Of course, I'm working on a Mac and this has been a Mac household since I bought a Mac in 1983, along with its MacWrite and MacDraw programs. There was even some kind of spreadsheet program, I recall.
At work, we were still fighting over using the IBM Selectric typewriter and being told not to do our own typing because that was a 'take-away' of jobs from represented (union) clerks.
At home on the Mac I wrote my poems and my short stories, my love letters and resumes, journal entries and letters home to parents. That Mac died along the way but it's still wrapped up and stored somewhere.
Changing jobs and changing times allowed use of the mainframe and desktop PCs. At home, with kids and family, it was always Macs, generations passing through the decades.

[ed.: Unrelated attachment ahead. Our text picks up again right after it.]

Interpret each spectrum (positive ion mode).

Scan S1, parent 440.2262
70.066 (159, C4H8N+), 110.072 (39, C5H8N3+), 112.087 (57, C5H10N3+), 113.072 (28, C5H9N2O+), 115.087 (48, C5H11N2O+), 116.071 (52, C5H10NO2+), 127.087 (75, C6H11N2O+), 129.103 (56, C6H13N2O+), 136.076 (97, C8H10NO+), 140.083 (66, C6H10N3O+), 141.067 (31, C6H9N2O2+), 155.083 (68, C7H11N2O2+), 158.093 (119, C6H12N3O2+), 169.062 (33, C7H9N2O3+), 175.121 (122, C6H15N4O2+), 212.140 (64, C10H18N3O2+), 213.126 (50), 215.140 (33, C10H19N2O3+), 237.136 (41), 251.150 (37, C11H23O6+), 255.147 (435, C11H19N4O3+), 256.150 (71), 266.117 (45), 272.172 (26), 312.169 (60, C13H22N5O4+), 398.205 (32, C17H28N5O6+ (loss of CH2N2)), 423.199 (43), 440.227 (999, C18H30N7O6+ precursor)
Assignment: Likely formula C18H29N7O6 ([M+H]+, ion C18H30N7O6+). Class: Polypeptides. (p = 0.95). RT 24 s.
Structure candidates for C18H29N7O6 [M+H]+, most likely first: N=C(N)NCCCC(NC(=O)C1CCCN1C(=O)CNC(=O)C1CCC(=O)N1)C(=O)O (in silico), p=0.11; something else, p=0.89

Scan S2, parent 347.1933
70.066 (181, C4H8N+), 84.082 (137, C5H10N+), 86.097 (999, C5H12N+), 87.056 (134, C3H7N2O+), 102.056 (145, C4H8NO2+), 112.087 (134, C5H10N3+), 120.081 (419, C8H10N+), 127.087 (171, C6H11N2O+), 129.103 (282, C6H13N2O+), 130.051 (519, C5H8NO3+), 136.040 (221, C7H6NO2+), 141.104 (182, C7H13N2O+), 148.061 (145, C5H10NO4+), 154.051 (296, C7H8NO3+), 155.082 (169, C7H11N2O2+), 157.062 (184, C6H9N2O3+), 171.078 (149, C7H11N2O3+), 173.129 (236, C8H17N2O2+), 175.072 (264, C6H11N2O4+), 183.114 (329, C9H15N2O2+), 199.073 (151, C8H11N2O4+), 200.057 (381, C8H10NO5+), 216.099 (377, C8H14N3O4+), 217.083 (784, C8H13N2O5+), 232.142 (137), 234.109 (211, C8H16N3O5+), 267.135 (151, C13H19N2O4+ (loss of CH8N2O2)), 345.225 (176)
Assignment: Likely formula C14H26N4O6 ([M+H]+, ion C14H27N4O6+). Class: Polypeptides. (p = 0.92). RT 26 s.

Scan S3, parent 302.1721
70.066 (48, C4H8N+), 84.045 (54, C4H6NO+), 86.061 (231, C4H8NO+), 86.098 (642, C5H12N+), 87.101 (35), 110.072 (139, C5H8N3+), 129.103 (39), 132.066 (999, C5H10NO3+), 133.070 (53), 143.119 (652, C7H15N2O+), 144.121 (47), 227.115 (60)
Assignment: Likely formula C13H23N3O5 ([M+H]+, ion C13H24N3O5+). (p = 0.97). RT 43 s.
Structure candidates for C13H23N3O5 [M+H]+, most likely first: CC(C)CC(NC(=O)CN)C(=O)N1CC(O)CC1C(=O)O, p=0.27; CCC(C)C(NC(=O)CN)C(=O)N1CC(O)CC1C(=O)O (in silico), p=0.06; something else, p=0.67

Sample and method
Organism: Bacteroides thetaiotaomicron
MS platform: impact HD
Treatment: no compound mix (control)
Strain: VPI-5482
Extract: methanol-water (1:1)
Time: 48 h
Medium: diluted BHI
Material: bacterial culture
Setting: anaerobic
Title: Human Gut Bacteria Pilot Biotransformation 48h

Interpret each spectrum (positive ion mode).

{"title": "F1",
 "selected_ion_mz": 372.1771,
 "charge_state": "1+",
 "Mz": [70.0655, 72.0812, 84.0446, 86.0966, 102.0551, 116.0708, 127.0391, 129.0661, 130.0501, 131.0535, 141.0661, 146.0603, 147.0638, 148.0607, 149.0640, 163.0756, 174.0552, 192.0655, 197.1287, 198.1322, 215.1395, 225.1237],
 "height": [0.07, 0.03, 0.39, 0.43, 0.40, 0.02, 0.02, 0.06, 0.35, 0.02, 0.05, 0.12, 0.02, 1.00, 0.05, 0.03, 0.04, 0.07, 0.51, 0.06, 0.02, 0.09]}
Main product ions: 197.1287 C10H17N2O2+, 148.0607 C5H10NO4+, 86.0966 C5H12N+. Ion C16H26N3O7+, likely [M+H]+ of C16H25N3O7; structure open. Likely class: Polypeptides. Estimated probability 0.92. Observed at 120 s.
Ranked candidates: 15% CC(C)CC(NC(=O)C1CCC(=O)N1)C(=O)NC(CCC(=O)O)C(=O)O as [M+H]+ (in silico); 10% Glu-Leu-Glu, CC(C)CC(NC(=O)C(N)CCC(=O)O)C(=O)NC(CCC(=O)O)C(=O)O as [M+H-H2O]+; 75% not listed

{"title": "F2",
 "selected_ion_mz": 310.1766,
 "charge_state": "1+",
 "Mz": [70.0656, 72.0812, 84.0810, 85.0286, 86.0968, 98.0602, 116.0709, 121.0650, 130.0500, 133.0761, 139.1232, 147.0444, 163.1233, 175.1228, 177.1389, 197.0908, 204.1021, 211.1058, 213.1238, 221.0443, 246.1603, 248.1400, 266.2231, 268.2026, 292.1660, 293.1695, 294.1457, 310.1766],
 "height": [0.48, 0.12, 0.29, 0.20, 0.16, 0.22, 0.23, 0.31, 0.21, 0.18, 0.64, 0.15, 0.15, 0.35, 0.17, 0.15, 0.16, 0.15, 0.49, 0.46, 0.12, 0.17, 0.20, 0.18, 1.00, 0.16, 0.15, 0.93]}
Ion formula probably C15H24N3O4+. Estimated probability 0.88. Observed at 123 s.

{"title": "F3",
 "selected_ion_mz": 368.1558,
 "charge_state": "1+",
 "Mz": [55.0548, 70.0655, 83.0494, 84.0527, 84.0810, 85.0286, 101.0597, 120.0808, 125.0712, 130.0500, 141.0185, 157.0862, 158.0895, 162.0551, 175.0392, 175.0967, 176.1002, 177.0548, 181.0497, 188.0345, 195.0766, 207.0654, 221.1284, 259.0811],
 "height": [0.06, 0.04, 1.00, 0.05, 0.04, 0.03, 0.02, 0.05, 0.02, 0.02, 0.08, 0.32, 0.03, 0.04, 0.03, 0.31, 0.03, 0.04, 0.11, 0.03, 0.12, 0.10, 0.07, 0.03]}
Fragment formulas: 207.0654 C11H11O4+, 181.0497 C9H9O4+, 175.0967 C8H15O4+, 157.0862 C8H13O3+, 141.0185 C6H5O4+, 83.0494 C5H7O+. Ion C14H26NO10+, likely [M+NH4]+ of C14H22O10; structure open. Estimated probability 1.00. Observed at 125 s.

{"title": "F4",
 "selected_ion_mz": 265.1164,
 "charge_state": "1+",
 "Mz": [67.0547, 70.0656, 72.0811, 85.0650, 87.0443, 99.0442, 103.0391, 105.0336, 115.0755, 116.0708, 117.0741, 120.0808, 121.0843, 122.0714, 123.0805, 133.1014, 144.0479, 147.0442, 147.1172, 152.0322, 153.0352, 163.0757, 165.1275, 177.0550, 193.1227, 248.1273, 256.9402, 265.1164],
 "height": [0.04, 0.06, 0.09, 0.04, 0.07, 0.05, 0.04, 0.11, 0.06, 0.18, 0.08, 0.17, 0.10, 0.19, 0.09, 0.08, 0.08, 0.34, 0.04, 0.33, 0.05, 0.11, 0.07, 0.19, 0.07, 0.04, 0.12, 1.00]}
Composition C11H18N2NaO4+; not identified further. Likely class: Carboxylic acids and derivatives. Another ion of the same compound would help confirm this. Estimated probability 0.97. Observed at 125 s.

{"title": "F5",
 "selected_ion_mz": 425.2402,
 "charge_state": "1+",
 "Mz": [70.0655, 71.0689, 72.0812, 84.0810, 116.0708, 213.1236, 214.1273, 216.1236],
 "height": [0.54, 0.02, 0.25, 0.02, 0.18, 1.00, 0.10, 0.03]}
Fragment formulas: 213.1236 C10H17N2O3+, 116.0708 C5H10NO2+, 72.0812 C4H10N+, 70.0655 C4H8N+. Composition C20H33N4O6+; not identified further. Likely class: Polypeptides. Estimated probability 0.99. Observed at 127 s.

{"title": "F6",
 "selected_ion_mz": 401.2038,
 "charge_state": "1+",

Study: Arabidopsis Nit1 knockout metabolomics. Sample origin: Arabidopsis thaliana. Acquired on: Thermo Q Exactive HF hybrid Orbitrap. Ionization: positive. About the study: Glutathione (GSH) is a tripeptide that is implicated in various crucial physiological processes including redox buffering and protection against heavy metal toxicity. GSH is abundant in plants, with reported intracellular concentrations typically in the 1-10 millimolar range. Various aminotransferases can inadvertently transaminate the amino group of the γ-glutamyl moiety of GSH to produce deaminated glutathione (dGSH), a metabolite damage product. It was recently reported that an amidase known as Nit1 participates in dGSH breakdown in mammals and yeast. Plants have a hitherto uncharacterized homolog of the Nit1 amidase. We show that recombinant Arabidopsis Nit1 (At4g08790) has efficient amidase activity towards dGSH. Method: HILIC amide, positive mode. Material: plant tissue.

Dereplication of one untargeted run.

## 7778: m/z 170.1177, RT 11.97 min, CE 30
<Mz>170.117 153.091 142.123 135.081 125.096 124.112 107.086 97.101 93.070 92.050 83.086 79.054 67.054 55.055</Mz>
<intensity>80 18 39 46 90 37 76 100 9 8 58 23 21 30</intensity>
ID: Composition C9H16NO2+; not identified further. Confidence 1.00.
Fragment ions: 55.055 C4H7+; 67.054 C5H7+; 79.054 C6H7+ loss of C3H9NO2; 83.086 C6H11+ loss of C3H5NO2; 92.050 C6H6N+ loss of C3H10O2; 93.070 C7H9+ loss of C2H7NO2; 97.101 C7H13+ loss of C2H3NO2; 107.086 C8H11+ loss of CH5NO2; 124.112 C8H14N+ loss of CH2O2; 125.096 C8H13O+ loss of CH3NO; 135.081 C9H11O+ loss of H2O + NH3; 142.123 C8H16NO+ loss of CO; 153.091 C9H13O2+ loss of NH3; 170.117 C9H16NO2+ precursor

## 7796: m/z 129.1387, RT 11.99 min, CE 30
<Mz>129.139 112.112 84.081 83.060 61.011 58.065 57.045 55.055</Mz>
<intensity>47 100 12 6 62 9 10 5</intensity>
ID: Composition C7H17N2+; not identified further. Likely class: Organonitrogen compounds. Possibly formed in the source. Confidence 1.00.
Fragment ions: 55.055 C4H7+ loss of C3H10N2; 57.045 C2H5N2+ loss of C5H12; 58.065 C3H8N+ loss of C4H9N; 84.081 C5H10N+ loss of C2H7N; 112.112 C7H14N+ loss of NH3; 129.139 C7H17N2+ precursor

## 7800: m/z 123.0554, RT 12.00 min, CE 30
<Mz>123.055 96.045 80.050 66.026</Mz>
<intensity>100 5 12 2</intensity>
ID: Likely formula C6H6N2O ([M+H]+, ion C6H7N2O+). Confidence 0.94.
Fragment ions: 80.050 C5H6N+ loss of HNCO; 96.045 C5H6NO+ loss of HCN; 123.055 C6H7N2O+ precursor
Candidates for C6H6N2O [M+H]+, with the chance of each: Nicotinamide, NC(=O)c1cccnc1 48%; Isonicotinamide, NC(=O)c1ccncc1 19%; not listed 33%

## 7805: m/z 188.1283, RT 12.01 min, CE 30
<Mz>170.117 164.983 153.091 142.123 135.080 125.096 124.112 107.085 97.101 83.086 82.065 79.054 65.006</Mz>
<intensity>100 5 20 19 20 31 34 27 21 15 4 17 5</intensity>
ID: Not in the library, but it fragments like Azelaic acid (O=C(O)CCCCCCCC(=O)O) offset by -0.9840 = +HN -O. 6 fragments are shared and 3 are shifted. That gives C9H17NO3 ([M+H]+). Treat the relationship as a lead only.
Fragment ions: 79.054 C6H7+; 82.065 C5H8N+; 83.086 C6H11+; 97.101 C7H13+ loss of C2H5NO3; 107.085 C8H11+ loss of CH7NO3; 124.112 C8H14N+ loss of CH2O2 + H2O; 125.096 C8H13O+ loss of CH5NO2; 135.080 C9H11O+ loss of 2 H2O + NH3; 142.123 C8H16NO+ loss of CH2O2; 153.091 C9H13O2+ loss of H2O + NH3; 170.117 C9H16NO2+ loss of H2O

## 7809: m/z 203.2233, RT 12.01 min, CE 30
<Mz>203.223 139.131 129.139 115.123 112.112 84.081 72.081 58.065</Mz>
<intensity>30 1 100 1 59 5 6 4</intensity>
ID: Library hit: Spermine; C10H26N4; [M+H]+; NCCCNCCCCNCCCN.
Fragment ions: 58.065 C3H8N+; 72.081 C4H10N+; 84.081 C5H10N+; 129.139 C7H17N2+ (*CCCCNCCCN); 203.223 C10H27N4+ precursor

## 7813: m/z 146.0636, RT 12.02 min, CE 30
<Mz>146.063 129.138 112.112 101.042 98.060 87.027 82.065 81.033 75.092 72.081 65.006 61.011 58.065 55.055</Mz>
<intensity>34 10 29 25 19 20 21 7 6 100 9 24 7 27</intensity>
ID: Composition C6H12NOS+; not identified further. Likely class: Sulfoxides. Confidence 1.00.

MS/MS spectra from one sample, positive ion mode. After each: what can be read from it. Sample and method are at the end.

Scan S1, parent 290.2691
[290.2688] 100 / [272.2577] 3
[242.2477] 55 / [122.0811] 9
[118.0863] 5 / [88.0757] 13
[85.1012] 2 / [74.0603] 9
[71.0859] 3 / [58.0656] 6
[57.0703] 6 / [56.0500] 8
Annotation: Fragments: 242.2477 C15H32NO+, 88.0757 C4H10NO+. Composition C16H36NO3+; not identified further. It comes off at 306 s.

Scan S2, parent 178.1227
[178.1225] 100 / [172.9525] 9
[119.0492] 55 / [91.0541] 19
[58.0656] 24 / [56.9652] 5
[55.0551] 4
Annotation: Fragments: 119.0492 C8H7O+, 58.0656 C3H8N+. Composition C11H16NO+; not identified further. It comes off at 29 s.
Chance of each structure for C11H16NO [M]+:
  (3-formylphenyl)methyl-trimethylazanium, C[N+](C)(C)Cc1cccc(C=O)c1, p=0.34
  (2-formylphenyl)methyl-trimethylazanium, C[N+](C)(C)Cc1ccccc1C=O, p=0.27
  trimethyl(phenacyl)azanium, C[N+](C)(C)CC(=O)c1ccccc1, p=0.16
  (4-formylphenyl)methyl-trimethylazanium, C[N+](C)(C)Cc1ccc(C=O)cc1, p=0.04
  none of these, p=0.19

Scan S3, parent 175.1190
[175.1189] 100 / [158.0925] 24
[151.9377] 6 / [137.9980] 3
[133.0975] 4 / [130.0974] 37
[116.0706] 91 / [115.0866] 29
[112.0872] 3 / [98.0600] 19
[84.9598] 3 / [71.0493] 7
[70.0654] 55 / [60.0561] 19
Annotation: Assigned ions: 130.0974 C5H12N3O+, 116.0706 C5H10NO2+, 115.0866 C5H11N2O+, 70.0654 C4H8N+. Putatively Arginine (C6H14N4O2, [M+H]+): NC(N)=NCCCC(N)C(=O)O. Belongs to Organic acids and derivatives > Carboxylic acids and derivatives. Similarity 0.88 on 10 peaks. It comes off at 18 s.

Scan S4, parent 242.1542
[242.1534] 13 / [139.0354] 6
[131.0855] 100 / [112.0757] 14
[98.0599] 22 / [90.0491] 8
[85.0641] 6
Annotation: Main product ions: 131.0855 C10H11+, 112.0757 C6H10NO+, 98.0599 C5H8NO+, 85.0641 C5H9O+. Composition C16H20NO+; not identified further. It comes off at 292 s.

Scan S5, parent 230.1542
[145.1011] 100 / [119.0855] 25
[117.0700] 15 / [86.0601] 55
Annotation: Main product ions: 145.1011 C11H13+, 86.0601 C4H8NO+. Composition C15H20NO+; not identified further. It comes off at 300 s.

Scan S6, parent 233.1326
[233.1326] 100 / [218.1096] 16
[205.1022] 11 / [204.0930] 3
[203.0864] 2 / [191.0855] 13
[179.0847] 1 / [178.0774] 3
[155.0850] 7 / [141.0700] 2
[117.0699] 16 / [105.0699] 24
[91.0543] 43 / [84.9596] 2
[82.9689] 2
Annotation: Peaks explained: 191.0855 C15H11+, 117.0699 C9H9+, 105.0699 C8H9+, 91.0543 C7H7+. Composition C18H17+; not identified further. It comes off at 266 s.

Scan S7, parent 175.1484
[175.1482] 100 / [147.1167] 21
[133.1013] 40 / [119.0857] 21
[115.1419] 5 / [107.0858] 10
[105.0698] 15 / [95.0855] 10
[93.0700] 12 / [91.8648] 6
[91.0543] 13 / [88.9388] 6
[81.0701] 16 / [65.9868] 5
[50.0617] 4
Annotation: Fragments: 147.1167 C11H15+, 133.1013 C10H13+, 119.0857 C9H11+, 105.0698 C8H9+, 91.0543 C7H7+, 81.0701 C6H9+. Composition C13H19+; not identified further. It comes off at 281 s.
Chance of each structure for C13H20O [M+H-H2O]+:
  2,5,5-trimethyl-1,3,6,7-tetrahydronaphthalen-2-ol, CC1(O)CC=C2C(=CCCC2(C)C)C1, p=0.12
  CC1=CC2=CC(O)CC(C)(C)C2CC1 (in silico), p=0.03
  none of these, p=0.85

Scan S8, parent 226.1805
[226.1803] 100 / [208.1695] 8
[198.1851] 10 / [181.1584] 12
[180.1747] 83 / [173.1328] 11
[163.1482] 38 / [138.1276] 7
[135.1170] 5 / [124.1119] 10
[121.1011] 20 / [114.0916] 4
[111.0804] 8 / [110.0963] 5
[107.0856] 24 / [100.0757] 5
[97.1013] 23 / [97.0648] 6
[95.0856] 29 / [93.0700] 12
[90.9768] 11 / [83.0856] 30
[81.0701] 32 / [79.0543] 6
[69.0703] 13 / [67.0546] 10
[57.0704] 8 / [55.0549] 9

I followed the news about Apple, about Steve Jobs going-- then coming back. It was like family talk. After all, after old manual newsroom typewriters, I came to age on a MacIntosh. I would go to work on a PC; I expressed who I really was on a Mac.
Where I worked for the last 20 years started out as a Mac shop and until recently continued to be a Mac shop. I should have been more attuned to the winds of change when only a few of us Mac users were left-- and one day the ax just fell.
I'm not the early adopter today that I was in 1983. My laptap still works well enough to get my work done. I don't put my old Sony Ericsson cell phone out on the table with the Blackberries others have. I am still amazed about the things I can do with my iPad Touch-- when I can connect up. I was supposed to stand in line for the iPhone5. I guess I will have to wait awhile longer.
I'll think about Steve Jobs when I get one.